RA1) You can’t disprove God’s goodness by appealing to instances of evil, nor can you disprove God’s evilness by appealing to instances of good. This is because humans are not in a position to assess the ripple effects of permitting any instance of evil (good). It is therefore possible and inscrutable as to whether God has a morally sufficient reason for permitting any and all instances of apparent evil (good).

Dr. Law’s final rebuttal:

A2) There is a lot of pain and suffering in the history of the world. This is a challenge to God’s goodness because God’s purpose for us is to make us happy, and not at all for us to know him or for us to be related to him, as the Bible says.

Here’s my argument. Craig thinks that you can determine God’s goodness by counting instances of good and evil in the world, although he explicitly denies that. And I’ve actually done the counting and found that you can’t determine God’s goodness because there’s too much gratuitous evil. Never mind what Craig said about the ripple effect through time and space, or about chaos theory, or about morally sufficient reasons. These instances of gratuitous evil I’m telling you about have no morally sufficient reasons, in any time or in any place. Trust me, I looked everywhere and in the future, using my time machine.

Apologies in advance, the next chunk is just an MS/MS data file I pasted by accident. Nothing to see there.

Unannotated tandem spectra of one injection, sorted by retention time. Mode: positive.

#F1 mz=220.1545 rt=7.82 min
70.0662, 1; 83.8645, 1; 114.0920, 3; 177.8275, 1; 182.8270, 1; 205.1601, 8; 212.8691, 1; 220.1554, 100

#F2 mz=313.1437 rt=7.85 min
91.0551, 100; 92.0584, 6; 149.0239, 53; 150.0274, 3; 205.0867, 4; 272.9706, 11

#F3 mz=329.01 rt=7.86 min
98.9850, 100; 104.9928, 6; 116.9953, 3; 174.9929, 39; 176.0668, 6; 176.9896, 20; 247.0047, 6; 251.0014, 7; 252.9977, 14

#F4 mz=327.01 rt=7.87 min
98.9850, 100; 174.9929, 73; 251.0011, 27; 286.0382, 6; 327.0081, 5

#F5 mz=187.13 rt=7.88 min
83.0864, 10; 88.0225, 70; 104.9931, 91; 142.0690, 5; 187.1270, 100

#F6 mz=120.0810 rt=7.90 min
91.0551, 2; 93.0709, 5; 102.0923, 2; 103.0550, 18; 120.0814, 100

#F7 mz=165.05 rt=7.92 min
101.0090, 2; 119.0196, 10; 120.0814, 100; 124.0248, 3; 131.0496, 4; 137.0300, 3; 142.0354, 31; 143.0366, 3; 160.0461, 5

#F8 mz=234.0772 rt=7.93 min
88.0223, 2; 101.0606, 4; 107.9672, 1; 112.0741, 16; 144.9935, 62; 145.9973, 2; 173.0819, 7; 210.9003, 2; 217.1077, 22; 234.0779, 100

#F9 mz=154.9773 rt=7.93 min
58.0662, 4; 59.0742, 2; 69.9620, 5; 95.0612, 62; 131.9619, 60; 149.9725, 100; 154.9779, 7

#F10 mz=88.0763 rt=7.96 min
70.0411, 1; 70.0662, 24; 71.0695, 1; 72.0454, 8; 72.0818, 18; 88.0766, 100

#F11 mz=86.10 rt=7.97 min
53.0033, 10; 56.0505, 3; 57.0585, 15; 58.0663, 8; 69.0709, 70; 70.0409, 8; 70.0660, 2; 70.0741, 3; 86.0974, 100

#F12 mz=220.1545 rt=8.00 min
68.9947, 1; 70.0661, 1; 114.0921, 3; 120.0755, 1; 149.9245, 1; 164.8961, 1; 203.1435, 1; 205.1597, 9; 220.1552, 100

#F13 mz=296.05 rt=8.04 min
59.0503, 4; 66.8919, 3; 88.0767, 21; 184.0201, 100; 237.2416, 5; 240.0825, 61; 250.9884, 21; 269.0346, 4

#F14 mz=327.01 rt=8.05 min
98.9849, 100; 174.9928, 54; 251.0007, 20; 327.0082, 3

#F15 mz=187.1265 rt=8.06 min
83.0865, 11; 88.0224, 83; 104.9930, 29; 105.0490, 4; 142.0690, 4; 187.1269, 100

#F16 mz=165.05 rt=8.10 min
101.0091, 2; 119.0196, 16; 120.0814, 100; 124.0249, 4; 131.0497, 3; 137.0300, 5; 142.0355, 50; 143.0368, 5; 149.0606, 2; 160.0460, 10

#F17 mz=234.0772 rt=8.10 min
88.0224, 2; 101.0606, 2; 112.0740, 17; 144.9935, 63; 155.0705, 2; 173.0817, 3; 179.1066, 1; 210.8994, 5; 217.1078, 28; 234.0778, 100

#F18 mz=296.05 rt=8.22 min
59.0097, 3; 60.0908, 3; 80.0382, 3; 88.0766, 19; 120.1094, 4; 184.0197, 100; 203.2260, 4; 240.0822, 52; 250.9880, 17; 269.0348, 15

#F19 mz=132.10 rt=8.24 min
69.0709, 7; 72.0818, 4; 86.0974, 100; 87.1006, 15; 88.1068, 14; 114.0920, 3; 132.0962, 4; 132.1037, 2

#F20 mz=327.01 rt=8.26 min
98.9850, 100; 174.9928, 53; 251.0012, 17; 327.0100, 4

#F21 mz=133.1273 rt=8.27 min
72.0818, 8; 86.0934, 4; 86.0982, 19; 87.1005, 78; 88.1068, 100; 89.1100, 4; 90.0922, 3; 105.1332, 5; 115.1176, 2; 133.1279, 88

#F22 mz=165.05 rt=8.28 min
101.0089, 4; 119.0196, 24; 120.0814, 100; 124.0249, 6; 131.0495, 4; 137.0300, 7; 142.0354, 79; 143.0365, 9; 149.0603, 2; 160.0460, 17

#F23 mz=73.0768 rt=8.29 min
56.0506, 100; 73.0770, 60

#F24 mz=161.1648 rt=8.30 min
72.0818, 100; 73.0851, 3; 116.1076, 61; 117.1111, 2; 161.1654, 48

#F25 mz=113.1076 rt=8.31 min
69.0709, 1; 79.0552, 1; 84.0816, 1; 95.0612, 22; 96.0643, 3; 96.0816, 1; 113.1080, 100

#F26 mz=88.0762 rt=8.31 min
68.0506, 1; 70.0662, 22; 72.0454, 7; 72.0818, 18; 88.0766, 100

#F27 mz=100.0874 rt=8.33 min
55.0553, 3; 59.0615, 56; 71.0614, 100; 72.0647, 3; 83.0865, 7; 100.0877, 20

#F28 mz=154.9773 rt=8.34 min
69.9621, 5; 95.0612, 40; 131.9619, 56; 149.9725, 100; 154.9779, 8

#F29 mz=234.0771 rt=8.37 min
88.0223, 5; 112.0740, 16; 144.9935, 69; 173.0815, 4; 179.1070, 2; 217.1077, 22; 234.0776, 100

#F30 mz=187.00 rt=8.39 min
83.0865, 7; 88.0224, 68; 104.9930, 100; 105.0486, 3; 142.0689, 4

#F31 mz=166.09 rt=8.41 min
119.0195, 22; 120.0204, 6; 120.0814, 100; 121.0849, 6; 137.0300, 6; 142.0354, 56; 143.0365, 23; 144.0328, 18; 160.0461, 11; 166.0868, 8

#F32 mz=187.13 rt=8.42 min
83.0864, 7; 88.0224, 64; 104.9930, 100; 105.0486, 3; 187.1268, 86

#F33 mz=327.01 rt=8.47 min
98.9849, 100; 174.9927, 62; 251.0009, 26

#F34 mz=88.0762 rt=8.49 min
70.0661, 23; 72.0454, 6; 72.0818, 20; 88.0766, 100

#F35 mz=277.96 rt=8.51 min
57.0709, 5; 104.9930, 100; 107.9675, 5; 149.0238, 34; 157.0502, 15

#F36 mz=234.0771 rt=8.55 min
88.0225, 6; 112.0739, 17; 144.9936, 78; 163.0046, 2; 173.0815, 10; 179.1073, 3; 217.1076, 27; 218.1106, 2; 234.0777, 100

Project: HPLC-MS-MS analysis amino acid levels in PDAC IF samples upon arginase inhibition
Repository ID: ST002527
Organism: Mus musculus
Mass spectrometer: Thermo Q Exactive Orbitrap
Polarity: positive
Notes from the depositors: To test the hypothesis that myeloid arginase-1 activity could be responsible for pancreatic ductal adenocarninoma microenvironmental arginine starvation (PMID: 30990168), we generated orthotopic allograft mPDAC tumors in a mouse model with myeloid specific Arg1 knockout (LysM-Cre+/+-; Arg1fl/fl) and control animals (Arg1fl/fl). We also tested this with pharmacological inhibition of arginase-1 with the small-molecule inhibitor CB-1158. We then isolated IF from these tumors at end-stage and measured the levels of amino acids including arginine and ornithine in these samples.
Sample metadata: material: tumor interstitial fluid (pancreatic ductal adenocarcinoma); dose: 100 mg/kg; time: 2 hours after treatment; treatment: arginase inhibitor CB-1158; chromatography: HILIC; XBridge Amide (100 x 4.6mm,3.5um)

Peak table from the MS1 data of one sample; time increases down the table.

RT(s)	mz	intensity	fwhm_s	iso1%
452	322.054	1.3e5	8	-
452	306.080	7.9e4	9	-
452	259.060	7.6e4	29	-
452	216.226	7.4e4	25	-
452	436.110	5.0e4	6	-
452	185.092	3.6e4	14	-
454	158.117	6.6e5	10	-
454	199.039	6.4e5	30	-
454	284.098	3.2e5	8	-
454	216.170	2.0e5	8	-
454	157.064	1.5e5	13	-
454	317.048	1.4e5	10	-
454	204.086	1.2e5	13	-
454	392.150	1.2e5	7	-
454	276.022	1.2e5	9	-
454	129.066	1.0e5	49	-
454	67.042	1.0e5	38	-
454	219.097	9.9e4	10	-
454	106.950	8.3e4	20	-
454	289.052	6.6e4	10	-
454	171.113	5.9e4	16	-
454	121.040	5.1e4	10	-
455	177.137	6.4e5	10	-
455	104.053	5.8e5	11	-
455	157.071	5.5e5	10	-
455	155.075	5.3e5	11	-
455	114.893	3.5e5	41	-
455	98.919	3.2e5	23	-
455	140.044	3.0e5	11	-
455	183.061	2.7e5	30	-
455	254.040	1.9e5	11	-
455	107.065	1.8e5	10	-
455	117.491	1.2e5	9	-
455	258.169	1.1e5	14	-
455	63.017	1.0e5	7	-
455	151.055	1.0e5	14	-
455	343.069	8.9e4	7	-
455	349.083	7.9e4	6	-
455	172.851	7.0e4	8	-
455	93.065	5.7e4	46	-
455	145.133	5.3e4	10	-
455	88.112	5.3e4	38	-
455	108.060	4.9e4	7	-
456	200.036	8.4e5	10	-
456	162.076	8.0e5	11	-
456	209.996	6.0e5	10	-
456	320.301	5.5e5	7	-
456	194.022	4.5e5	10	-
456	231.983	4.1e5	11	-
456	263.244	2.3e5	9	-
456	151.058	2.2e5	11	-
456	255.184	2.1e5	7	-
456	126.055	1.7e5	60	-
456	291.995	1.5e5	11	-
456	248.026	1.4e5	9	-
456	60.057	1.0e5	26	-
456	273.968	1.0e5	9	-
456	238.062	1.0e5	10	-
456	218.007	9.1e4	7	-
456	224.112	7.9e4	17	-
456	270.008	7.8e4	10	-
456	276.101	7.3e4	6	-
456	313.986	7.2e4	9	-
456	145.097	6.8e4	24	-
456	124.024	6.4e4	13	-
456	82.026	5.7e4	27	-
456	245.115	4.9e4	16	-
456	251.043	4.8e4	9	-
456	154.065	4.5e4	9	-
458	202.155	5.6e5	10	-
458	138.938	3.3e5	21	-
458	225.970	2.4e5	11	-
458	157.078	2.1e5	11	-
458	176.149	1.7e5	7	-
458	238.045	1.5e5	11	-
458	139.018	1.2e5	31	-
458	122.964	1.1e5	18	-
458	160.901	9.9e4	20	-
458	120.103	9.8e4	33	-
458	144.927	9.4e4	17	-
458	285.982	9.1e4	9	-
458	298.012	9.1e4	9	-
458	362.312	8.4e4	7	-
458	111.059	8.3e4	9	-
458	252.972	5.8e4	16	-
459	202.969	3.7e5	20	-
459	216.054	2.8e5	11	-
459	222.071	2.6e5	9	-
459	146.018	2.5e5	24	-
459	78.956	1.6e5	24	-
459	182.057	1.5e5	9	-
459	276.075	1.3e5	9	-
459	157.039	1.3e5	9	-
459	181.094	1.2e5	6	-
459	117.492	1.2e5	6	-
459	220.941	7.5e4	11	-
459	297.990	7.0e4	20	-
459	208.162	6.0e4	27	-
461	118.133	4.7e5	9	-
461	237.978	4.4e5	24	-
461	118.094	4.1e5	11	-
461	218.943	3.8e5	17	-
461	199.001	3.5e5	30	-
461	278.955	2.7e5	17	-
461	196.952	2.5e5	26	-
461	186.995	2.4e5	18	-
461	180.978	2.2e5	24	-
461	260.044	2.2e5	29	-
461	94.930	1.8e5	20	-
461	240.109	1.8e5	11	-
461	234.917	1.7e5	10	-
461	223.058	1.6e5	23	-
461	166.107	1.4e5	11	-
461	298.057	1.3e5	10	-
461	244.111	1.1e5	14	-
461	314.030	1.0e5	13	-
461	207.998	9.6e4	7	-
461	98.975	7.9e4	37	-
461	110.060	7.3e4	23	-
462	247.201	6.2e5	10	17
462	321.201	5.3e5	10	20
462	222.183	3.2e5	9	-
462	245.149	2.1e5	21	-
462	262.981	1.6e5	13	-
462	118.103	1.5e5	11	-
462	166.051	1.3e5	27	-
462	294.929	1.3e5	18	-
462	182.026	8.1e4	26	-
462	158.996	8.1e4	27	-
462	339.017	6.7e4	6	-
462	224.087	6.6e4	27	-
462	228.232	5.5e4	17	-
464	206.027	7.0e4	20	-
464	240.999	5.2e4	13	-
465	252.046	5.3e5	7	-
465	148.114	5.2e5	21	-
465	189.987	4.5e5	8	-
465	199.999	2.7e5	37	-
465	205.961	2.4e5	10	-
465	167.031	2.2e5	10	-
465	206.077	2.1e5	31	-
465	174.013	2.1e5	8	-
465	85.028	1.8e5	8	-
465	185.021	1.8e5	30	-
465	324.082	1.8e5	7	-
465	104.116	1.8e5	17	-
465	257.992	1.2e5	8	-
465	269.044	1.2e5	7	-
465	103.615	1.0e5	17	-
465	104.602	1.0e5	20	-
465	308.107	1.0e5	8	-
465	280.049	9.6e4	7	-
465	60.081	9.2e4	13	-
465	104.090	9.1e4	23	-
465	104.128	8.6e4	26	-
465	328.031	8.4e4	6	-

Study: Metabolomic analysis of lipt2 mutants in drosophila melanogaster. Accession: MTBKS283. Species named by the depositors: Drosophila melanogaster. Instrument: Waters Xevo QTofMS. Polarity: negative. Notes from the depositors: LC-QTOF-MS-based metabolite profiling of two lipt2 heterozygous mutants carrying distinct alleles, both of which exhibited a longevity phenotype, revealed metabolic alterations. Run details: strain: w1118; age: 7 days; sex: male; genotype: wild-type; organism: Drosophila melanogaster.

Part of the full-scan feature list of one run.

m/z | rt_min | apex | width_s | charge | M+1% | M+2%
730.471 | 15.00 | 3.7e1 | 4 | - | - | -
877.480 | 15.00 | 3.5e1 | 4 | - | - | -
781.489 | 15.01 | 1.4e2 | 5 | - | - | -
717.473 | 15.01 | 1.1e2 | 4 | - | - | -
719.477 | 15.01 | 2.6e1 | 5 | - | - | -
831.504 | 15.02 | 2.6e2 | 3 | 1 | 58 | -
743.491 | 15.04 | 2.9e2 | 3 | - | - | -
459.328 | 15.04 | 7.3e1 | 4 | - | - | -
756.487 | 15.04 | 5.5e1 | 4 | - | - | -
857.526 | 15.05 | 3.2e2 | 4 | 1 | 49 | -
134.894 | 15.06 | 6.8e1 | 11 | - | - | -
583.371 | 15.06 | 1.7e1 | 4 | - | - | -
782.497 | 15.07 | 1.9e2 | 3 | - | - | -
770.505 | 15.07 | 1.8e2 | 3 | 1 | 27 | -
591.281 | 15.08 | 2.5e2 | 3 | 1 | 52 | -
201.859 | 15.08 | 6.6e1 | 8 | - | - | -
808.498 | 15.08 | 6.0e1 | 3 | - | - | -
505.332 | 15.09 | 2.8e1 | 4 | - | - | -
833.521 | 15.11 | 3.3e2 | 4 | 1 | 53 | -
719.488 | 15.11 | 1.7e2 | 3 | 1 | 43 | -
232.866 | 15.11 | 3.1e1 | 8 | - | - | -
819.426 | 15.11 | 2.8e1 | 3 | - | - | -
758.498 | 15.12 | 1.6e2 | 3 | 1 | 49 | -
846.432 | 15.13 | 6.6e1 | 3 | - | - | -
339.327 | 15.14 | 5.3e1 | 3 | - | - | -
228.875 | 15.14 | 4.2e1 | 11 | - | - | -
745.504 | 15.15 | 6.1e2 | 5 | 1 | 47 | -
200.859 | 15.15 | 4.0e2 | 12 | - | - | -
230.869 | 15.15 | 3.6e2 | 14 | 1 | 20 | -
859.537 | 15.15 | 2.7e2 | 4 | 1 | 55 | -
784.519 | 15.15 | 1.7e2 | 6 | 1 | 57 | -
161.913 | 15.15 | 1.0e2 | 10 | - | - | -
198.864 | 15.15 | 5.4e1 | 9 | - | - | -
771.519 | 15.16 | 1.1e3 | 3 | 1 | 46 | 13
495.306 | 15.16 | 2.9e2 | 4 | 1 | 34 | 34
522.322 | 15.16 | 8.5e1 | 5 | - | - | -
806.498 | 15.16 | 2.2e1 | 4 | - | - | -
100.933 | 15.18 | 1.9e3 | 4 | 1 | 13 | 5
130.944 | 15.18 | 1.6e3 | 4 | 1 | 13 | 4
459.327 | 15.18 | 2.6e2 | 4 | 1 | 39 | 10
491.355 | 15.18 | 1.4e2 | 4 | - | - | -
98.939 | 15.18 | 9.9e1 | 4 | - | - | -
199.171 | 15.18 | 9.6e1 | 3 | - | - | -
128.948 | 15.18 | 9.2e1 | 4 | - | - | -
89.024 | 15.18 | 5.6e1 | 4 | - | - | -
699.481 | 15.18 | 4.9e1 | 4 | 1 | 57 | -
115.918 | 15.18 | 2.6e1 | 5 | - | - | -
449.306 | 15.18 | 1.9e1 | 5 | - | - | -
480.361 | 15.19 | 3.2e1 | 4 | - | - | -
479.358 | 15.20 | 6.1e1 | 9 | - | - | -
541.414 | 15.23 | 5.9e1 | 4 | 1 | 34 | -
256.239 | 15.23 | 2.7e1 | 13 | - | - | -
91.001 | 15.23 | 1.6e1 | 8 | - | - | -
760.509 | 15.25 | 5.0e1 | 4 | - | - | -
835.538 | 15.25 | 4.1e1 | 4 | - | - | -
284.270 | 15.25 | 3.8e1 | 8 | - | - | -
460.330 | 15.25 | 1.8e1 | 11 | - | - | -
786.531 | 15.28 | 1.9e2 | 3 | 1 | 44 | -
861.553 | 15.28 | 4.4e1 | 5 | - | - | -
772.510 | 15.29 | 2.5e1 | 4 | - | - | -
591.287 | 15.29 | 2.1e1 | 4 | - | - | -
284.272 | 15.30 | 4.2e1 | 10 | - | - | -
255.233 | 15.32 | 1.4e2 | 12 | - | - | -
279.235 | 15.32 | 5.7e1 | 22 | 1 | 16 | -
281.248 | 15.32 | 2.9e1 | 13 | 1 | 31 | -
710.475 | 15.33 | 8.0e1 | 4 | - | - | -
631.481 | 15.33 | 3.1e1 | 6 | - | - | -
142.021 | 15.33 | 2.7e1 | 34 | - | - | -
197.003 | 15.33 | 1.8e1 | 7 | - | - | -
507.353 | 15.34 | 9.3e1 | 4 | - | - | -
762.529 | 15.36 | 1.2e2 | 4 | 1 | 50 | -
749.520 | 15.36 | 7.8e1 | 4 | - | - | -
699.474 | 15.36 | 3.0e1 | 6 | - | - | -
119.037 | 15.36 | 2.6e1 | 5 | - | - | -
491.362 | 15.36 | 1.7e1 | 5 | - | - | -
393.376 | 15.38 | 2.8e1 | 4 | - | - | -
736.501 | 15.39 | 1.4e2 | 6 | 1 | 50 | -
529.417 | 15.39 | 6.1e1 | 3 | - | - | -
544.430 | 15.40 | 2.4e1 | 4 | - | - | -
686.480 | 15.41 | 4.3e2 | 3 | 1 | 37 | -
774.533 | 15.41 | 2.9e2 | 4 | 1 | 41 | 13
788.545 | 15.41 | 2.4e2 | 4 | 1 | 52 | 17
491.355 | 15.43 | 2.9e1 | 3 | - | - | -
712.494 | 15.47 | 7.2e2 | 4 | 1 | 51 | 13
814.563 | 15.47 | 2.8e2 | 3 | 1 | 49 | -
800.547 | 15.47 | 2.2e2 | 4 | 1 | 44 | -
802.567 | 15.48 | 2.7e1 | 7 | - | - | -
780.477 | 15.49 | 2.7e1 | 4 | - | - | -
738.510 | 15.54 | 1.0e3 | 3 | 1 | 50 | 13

Now, in my argument, when I said the word evil, I don’t really mean evil, because to use an objective standard of good and evil, I would have to have a moral lawgiver to ground that objective standard. So when I say moral and natural evil, I don’t mean moral and natural evil, I actually mean things that I don’t personally like. So I’m going to change my argument’s name to the Evidential Argument From Things That I Find Yucky.

Dr. Craig provided no justification for his premise that “if there is no God, there there are no objective moral values”. And it’s not my job to produce an atheistic theory about how objective moral values could exist, especially since my argument from evil relies on objective moral values.

A3) UFOs.

In Los Angeles schools, only 45% of students can read at grade level

From Investors Business Daily.